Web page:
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I remember their ugliness
Like girls in class
Who were kind to me
The tree held them
Out to us like beggars
Outside a church
Selling portraits of saints
Torn out of books
Smiling we shook
Our heads and went on past
Into the cool kitchen
To eat sweet store-bought apples
Granny Smiths and Honeycrisps
That had been picked green
And gassed red in the trucks
But some days we'd stop
And take a crabapple
Shaped like a cramp
In our hands
Wary of worms
We turned and turned them
Like Adam and Eve
Resisting temptation
Before taking the bite
That exiled us all
Sour and mealy
They dried out our mouths
So that we spat cotton
In a pantomime of autumn
We dropped them
Down through the bee-hum
Into the cidery mash
The lawnmower had made
The shape of our mouths
Browning in the grass
The color of regret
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The silver sticker on the lower-right pane
Of the north-facing window of my childhood bedroom
Was to let the firefighters know that
There was a child up there

It was also what made fire possible
Depicting as it did a firefighter
Carrying an unconscious boy
Who looked like me in his arms

Had it not been for that sticker
I would never have lain awake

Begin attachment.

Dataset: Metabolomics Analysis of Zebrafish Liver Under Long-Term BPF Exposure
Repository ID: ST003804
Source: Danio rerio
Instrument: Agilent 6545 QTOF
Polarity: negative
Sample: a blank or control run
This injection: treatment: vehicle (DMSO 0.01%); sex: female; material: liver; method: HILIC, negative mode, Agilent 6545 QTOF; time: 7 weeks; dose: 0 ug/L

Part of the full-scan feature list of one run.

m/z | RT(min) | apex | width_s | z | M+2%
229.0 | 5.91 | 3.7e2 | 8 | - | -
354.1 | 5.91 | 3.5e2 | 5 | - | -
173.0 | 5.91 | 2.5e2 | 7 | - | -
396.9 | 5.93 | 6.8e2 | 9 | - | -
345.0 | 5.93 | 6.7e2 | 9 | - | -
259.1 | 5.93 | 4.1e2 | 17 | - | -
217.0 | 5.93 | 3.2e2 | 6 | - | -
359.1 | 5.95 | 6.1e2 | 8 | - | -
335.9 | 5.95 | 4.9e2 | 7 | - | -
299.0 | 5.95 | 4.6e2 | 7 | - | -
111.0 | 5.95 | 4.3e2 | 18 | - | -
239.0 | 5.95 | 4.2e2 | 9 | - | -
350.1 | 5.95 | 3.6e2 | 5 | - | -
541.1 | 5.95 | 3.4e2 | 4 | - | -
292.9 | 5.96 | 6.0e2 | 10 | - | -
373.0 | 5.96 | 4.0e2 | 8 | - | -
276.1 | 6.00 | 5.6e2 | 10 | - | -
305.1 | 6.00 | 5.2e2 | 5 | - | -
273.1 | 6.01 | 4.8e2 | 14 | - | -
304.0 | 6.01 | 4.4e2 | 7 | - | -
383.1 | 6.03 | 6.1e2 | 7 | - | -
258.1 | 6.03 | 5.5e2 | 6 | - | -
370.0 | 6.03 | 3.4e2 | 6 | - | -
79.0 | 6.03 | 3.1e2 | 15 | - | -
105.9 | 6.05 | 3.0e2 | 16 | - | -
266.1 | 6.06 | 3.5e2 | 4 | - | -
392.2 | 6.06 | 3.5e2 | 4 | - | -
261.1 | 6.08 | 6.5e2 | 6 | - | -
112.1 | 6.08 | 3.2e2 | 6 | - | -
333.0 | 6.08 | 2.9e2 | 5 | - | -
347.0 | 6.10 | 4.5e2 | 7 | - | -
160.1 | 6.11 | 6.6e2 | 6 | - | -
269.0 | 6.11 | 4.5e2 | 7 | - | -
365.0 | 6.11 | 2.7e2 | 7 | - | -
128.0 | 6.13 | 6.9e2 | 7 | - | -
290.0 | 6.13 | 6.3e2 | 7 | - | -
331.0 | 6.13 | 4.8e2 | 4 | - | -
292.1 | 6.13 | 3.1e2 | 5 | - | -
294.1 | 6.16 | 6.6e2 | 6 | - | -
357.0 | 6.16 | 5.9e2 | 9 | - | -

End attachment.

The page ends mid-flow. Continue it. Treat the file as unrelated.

Imagining the tongues of flames
Flickering through the jambs

Crawling on hands and knees
Under the firmament of smoke
The ladder leaned against the sill
The axe shattering the glass

And me being carried
Down to earth rung by rung
To be told the hard truth and then
Sent to live with an aunt and uncle

The sticker that may have saved me
Suggested tragedy which is why
Some nights unable to sleep
I picked at it with my nail

But it could be peeled off
As easily as the moon can be
Peeled off the surface of a pond
Which is to say not easily at all

There are no stickers on the windows
Of the room in which I sleep now
No one knows anyone is here
And no child sleeps in that room

That I slept in as a boy
Though the sticker insists
One still sweetly does
As it waits for the axe to shatter it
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